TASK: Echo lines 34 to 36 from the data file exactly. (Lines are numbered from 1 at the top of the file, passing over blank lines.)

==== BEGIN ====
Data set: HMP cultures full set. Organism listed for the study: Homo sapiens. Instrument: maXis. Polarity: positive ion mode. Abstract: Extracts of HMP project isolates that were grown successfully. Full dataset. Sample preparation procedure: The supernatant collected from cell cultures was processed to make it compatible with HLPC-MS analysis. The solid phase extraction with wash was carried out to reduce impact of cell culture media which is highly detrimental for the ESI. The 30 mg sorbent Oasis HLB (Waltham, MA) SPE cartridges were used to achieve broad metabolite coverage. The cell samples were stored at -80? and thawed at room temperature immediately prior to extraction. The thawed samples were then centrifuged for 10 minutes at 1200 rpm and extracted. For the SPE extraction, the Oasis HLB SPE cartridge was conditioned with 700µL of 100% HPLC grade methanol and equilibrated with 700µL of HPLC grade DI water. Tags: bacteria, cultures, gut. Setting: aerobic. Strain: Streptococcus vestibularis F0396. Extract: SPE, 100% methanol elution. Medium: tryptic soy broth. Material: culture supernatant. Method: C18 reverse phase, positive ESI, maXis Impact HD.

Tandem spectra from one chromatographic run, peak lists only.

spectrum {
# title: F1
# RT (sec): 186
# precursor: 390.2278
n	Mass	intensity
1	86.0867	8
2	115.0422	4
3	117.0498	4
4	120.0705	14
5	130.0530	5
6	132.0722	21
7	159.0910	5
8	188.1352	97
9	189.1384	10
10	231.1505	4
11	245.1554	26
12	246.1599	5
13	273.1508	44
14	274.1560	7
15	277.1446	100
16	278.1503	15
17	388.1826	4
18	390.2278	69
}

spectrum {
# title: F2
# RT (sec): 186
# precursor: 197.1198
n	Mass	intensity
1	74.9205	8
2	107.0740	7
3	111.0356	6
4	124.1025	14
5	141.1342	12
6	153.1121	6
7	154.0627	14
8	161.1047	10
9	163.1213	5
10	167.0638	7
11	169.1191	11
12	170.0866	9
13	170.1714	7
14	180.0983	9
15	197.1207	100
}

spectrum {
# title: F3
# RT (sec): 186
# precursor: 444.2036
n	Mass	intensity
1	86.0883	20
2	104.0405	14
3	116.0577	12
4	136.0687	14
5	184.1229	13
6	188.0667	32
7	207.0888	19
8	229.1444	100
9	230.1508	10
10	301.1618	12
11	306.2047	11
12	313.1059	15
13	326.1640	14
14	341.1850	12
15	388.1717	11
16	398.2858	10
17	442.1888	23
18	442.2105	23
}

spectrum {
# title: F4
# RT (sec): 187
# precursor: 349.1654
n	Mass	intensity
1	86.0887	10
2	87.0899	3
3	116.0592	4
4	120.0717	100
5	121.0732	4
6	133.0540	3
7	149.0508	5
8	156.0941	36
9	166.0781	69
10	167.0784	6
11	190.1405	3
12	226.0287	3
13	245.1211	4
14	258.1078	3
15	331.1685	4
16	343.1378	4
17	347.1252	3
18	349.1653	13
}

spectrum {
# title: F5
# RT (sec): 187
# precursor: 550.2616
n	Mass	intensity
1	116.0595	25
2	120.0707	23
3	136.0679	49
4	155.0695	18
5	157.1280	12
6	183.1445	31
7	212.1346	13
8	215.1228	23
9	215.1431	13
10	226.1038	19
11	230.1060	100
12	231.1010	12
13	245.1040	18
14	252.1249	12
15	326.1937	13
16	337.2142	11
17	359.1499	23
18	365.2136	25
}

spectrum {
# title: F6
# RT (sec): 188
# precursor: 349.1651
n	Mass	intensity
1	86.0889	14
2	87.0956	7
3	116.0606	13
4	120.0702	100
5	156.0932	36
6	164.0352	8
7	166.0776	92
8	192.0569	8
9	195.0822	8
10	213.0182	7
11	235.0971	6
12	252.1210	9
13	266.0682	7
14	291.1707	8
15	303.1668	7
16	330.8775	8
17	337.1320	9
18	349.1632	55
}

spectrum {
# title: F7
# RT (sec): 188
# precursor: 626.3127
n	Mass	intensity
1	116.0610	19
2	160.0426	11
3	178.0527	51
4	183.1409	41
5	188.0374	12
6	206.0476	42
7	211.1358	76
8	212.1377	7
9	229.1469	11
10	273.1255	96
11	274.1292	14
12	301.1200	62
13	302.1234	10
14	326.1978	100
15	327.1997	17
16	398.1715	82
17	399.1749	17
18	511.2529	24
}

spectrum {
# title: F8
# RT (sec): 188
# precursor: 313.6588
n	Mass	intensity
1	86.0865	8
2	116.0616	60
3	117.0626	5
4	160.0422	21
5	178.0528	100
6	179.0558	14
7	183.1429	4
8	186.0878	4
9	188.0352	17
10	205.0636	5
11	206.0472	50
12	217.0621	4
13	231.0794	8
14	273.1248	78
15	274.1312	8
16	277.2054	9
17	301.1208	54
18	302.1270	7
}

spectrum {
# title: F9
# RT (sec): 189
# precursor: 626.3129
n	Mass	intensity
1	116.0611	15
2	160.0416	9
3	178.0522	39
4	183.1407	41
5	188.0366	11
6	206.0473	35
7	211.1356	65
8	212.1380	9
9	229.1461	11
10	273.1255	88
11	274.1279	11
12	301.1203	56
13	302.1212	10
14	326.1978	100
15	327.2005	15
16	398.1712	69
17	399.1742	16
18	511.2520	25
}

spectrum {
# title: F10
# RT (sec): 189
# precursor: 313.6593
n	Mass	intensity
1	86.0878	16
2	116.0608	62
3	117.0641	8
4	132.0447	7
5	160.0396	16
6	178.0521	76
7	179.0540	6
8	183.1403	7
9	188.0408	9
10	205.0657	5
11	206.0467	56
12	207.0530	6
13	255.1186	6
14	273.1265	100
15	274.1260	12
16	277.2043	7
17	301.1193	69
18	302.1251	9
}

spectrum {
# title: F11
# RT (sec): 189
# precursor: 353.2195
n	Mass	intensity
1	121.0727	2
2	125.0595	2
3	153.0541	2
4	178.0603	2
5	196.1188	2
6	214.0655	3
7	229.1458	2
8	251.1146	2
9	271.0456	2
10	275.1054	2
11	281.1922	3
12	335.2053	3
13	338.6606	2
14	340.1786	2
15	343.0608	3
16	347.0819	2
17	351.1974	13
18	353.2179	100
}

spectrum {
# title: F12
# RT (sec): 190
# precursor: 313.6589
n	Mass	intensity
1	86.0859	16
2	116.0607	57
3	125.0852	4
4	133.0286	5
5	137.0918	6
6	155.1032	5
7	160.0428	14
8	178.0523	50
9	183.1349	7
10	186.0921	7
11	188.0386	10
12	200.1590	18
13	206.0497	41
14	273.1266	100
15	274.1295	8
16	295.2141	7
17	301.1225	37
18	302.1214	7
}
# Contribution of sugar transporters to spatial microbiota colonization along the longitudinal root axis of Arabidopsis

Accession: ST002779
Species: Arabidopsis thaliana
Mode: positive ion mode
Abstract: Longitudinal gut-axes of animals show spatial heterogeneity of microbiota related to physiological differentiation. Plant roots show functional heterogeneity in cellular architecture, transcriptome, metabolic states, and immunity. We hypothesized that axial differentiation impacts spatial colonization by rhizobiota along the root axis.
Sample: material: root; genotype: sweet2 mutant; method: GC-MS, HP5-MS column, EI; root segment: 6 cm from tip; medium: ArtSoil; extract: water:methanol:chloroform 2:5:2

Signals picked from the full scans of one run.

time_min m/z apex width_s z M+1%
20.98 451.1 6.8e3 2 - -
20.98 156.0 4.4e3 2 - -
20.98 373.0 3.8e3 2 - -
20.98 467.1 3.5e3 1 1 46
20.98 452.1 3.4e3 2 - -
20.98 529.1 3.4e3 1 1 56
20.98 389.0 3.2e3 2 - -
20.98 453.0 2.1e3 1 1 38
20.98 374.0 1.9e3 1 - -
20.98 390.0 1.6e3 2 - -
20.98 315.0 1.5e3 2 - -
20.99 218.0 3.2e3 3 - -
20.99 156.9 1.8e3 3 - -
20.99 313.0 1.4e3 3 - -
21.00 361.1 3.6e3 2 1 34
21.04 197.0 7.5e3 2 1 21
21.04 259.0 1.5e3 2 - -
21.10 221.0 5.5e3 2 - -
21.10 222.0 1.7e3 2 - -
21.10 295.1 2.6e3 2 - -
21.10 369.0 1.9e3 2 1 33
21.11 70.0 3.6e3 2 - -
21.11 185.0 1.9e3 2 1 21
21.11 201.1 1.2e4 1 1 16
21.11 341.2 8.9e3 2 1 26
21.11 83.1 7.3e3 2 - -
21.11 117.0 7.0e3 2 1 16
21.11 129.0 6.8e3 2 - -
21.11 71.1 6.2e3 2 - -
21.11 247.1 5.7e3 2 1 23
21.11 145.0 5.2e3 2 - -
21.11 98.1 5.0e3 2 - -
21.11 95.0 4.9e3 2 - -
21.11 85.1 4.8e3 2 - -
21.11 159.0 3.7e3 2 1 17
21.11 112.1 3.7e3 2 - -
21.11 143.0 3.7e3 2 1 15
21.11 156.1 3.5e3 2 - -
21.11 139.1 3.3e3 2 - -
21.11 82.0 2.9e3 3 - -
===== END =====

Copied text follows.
3	111.0356	6
4	124.1025	14
5	141.1342	12